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Surely, it’s not just the voices in my head that won’t leave me alone that prompts me forward to fill page after page with stories. Surely, there’s something more besides my compulsion to enter the world of fantasy and danger while the space around me lies quiet and still.
Why do any of us tell stories? Why do any of us stay up late to binge on movies or to get through that one last chapter? What do we gain from that experience?
Some have speculated that stories are nothing more than entertaining distractions from the day-to-day. That writers seek only to escape the world around them, and this allows them to do just that.
Is there an element of escapism? Sure. Why not? But I think there’s something more.
Whenever I make up a story, I do escape the world around me for a little while. In fact, it can be hard to come back into reality sometimes. My fantasies are interrupted by phones on their final ring, by a little child who has somehow managed to get into my lap to place their hands on my face. (Yes, my concentration can get that deep).I know most of my earlier stories helped me escape the drudgeries of the never-ending school day.
Perhaps the better question is this then: why do we write these things down or spend hours editing these words into the best pictures possible? Because that is not pure escapism. Writing is difficult. Taking images and pictures and turning them into words is a skill that takes years to hone. Is it just to extend the fantasy?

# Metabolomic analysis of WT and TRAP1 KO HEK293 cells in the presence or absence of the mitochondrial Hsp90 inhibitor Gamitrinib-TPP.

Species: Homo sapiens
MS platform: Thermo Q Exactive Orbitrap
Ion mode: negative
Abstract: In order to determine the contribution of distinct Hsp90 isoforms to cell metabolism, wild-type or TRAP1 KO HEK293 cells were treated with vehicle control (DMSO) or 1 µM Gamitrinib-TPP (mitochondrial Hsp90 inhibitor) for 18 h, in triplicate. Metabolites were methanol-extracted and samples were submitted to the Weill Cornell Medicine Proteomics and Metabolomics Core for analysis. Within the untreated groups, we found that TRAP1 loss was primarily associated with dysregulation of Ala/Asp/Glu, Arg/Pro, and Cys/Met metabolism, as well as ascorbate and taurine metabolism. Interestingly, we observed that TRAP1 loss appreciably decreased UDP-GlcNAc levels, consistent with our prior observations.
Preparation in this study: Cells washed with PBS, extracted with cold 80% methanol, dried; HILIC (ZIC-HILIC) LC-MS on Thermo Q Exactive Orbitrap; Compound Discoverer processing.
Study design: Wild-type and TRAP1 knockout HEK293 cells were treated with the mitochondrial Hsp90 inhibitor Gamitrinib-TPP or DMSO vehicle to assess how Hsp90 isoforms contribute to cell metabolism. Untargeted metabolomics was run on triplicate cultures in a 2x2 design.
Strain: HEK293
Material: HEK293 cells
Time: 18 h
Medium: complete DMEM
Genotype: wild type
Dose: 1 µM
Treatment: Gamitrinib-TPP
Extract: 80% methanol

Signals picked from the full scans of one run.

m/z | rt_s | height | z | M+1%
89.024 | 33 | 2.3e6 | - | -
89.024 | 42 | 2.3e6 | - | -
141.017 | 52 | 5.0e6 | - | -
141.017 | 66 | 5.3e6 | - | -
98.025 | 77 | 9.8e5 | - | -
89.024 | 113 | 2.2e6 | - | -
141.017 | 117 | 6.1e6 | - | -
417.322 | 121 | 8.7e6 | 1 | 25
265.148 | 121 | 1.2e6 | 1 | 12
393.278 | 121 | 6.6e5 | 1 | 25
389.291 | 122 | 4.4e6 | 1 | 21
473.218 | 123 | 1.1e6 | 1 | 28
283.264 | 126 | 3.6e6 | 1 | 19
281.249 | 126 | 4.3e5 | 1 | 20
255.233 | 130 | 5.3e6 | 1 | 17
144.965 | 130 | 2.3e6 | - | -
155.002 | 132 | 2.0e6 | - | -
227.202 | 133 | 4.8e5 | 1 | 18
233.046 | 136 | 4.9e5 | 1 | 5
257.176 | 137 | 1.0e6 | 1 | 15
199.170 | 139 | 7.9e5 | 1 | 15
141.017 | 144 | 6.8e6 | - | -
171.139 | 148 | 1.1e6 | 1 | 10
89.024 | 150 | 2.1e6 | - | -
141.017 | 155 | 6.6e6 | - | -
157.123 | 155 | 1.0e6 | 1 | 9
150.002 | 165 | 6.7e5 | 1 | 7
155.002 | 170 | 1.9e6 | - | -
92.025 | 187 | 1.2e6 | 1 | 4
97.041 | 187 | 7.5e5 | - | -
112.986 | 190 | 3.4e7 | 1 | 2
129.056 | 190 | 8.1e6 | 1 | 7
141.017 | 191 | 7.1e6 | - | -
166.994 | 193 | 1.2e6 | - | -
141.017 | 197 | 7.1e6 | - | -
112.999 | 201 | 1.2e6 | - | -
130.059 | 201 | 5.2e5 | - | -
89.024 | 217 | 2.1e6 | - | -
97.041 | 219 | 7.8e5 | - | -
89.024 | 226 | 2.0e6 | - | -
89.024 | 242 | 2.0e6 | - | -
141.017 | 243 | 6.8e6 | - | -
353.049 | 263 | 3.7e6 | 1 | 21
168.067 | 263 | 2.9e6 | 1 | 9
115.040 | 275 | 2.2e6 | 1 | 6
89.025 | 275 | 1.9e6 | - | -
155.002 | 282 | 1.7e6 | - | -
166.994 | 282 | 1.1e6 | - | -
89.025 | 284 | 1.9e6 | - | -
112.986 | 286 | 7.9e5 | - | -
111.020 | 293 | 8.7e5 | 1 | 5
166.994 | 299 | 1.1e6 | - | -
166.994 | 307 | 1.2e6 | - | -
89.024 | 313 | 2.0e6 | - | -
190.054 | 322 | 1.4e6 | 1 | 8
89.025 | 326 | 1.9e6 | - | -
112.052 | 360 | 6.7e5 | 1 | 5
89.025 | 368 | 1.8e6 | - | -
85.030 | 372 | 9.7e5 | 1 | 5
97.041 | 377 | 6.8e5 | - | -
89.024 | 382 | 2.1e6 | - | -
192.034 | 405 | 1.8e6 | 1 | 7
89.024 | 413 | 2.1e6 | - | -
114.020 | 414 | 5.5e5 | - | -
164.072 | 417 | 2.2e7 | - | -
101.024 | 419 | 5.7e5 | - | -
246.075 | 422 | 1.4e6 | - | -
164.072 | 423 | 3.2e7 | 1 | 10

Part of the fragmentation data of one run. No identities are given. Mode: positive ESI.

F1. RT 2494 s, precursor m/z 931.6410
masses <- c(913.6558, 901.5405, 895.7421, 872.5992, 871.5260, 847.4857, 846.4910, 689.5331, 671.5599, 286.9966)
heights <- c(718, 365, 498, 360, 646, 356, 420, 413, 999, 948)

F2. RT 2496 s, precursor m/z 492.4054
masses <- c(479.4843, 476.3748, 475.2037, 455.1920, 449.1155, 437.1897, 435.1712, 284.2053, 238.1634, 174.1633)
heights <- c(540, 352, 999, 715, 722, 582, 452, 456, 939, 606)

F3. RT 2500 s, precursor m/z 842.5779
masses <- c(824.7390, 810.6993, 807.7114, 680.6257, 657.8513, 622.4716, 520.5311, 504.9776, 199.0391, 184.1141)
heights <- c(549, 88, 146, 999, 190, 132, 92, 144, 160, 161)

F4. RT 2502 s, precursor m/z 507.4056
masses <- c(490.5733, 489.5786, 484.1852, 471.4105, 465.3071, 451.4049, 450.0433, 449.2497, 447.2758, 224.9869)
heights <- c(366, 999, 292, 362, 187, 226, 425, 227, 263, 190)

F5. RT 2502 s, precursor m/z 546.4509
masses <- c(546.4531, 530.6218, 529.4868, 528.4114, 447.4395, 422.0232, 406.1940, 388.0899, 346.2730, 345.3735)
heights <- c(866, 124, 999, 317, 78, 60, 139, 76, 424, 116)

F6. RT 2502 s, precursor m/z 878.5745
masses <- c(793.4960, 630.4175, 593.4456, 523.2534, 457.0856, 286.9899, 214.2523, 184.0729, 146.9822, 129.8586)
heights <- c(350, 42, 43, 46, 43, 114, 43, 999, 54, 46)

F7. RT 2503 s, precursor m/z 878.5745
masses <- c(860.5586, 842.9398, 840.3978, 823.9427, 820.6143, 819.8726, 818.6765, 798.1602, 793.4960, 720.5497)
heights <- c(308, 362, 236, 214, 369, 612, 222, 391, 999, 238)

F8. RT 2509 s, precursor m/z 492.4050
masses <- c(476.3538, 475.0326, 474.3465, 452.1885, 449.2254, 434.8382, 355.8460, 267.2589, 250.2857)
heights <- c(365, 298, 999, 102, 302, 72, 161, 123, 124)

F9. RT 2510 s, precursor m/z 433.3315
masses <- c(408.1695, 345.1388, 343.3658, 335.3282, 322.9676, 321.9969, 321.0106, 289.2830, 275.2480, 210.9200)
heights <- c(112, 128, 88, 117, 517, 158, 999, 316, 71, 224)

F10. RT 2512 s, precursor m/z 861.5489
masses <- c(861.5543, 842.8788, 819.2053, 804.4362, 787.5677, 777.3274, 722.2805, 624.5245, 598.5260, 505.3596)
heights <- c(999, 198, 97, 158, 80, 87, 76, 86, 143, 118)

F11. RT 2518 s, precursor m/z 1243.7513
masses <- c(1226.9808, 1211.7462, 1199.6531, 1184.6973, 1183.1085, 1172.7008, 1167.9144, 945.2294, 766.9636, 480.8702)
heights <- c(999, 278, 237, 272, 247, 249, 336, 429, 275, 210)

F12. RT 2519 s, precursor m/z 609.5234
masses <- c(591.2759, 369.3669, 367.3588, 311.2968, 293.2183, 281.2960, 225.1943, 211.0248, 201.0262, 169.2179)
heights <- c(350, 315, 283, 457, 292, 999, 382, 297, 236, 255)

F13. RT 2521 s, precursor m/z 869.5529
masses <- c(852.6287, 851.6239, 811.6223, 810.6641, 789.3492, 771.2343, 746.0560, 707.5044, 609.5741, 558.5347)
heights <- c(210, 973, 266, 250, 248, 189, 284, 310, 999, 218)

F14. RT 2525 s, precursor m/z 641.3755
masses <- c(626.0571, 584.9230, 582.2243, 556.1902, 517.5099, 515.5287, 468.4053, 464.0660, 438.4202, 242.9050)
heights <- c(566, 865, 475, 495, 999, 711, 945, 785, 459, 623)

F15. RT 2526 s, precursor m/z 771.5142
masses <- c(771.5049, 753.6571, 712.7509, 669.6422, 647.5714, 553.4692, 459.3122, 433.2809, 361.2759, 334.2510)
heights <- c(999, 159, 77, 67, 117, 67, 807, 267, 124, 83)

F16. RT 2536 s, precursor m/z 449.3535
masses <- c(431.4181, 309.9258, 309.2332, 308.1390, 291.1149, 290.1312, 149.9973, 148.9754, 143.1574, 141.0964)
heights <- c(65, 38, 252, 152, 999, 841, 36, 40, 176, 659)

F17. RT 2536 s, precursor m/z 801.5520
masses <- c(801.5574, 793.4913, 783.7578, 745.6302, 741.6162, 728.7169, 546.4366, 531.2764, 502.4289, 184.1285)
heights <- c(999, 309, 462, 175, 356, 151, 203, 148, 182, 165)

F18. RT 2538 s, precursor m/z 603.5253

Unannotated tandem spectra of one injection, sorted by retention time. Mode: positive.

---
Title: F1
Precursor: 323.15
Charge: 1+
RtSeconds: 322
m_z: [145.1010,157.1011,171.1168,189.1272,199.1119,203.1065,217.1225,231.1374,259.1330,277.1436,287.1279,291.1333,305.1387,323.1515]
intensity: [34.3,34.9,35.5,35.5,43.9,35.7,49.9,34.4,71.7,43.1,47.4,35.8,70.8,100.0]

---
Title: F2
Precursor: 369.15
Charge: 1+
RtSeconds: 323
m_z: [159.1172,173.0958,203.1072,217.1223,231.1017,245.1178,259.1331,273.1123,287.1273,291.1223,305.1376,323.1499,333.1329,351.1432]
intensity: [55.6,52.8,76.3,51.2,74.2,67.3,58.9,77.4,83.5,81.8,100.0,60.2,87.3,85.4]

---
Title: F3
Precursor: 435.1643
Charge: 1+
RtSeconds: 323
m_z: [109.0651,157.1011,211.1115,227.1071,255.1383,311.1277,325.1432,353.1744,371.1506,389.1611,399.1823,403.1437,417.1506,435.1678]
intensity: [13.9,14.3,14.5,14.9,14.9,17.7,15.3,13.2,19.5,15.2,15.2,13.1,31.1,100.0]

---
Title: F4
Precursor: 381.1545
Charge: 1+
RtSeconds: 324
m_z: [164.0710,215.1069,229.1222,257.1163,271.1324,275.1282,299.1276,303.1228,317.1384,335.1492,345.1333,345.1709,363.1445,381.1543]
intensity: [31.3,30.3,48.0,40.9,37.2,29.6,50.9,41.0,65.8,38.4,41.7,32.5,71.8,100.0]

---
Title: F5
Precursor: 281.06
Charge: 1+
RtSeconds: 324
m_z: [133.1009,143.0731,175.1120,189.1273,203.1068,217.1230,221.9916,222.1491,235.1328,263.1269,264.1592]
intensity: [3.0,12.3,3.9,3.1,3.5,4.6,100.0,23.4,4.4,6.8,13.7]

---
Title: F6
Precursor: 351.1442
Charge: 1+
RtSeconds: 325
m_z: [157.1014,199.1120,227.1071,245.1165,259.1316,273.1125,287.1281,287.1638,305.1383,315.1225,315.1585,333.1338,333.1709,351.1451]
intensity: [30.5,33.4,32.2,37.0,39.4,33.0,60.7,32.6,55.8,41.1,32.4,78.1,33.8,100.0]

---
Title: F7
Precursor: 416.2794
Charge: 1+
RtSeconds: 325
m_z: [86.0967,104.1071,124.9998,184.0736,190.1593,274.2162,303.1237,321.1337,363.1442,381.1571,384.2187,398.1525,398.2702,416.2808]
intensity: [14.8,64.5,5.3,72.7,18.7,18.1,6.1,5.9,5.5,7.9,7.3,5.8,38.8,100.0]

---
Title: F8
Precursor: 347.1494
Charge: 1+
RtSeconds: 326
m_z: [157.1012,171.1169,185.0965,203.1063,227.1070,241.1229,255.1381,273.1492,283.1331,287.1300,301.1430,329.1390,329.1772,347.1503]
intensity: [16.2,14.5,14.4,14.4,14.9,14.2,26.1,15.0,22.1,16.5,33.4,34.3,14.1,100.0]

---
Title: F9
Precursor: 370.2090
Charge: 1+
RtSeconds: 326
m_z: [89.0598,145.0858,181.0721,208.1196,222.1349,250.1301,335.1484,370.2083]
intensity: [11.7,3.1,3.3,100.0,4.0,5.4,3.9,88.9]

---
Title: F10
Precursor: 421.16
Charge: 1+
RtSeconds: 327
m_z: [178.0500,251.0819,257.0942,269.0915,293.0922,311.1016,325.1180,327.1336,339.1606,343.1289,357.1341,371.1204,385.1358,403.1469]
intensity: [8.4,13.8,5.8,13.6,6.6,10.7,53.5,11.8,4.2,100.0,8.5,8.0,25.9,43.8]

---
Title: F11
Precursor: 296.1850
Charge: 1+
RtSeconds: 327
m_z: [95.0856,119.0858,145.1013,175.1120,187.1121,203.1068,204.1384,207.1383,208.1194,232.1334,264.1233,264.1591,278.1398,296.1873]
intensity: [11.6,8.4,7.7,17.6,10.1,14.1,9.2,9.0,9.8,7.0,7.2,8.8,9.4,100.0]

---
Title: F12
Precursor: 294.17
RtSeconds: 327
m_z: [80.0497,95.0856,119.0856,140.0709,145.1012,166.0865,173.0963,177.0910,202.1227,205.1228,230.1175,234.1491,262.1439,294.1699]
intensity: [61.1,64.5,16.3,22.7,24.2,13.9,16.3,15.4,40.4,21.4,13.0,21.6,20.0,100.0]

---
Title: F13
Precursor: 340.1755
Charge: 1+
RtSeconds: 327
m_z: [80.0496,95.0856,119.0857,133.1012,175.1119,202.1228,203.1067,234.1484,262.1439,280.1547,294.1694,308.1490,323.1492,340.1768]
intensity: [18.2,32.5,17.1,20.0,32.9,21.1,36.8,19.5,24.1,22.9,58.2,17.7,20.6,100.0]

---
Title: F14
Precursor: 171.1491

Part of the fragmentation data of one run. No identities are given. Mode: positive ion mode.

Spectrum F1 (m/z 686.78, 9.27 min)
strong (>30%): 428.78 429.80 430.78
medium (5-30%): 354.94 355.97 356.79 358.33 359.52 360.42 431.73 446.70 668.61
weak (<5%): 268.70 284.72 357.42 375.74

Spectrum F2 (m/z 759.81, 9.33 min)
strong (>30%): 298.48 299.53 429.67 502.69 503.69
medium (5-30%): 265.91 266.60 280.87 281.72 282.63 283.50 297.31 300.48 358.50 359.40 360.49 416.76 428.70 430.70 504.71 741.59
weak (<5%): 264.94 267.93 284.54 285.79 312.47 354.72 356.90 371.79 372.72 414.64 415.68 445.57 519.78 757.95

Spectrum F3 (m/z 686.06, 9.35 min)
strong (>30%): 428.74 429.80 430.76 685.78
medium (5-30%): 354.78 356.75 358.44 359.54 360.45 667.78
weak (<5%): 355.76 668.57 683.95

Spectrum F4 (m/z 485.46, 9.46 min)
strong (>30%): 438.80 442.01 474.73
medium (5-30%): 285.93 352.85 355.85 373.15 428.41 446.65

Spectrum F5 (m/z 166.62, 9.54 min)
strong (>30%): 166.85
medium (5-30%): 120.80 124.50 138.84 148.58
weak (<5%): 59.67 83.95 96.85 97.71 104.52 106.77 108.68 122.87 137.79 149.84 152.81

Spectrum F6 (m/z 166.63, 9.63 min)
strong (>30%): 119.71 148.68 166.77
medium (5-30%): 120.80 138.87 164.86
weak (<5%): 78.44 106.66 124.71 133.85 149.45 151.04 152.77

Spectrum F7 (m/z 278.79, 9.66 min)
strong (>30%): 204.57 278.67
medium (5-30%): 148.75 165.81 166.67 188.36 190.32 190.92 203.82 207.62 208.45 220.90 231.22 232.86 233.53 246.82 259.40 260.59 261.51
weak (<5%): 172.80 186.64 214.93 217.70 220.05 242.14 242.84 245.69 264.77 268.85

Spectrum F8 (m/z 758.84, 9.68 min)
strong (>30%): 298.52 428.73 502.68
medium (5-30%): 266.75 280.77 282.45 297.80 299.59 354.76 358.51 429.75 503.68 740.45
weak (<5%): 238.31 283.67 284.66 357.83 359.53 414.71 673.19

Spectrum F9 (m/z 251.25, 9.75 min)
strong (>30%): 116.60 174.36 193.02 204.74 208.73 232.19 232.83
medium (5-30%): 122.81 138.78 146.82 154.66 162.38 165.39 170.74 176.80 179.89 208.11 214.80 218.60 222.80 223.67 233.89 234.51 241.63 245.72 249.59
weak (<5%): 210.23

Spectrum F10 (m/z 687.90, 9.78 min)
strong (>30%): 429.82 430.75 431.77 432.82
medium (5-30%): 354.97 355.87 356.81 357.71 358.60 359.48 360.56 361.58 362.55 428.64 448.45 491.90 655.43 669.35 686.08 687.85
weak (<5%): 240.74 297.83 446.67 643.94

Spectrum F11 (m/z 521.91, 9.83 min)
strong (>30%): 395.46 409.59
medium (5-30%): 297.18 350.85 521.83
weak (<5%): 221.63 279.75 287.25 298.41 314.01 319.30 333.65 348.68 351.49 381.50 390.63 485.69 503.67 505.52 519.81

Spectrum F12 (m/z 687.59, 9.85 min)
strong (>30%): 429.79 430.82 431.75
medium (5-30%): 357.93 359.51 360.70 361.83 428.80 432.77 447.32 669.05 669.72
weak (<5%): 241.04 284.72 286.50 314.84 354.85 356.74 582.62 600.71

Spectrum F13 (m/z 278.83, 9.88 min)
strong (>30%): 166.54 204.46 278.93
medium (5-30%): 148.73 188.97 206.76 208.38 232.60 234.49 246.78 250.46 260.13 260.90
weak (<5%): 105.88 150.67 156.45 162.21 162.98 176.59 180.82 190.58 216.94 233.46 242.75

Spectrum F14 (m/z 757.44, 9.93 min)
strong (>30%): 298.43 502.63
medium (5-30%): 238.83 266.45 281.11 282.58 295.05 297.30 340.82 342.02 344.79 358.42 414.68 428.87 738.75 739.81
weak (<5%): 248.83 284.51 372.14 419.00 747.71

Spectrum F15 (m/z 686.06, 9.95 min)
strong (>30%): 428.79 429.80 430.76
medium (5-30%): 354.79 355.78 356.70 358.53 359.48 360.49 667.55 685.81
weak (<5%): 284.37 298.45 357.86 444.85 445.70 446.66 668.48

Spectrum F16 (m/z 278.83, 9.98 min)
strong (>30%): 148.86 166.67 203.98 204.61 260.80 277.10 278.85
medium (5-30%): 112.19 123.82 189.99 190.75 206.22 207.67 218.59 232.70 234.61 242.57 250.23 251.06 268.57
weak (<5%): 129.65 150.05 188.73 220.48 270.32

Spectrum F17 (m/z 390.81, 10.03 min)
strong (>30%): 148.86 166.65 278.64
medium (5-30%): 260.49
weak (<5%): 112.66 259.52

I feel like there are easier ways of doing that.
Writing and storytelling at its heart is pure exploration. Through little avatars, some of which may be reminiscent of real-life people but rarely a complete picture, we play out scenarios and lives without having to live them ourselves. How would a traumatized teenager overcome his panic? How would a brother to a murdered sister respond to the man who caused it all? (Two different stories, so don’t be making any plot assumptions!) But my favorite topic: who is the bad guy and what makes him bad?
In Surviving Midas, it is not easy to figure out who the ‘bad guy’ is. The title itself might tell you, but there are mini-villains throughout the story. Sometimes, even the hero can be the bad guy–at least in another character’s story. But what acts are unforgivable? Is redemption truly for everyone?
Are the things that I was raised to abstain from what makes the character a villain?
Take cursing for example (one of many things I could choose from Surviving Midas). I was raised not to use curse words. Not only that, but people who used those words were uncreative and improper. Christians didn’t talk like that and they asked people around them who did to stop. So, writing a character with a filthy mouth was hard for me, and I debated for hours about leaving this element in. Perhaps, for the sake of controversy, it would be best for everyone if I took it out.
But then it became the litmus test. Could a reader see past the rough edges of my character and see them for what they truly were? Could they forgive missteps and past deeds? Can they see, at the heart of everything, not only who the villains in the story are, but who the heroes are too?
Because some people can’t, and I fear those readers most. They will stop reading because of the ‘filth.’ They will stop speaking with improper folks or bar them from their company because of their vernacular. They will, like the mini-villiains in my story, form an opinion about someone without fully getting to know them.
So, why do that to myself? Why write about these controversies? Why explore these topics and write anything at all? Won’t they just get me into trouble?
And the answer is yes, they will probably get me into trouble, especially when my current projects reach the publisher’s hands. But that is why I MUST write. Why I MUST explore. Because what I find during my times of exploration is important, and maybe, through these characters, if people can see through the fantasy and apply what they learn in real-life, we might just make a better world.
RW Hague is a registered nurse with over eight years of experience within the medical field. Using her medical expertise, she writes stories that are gritty and compelling.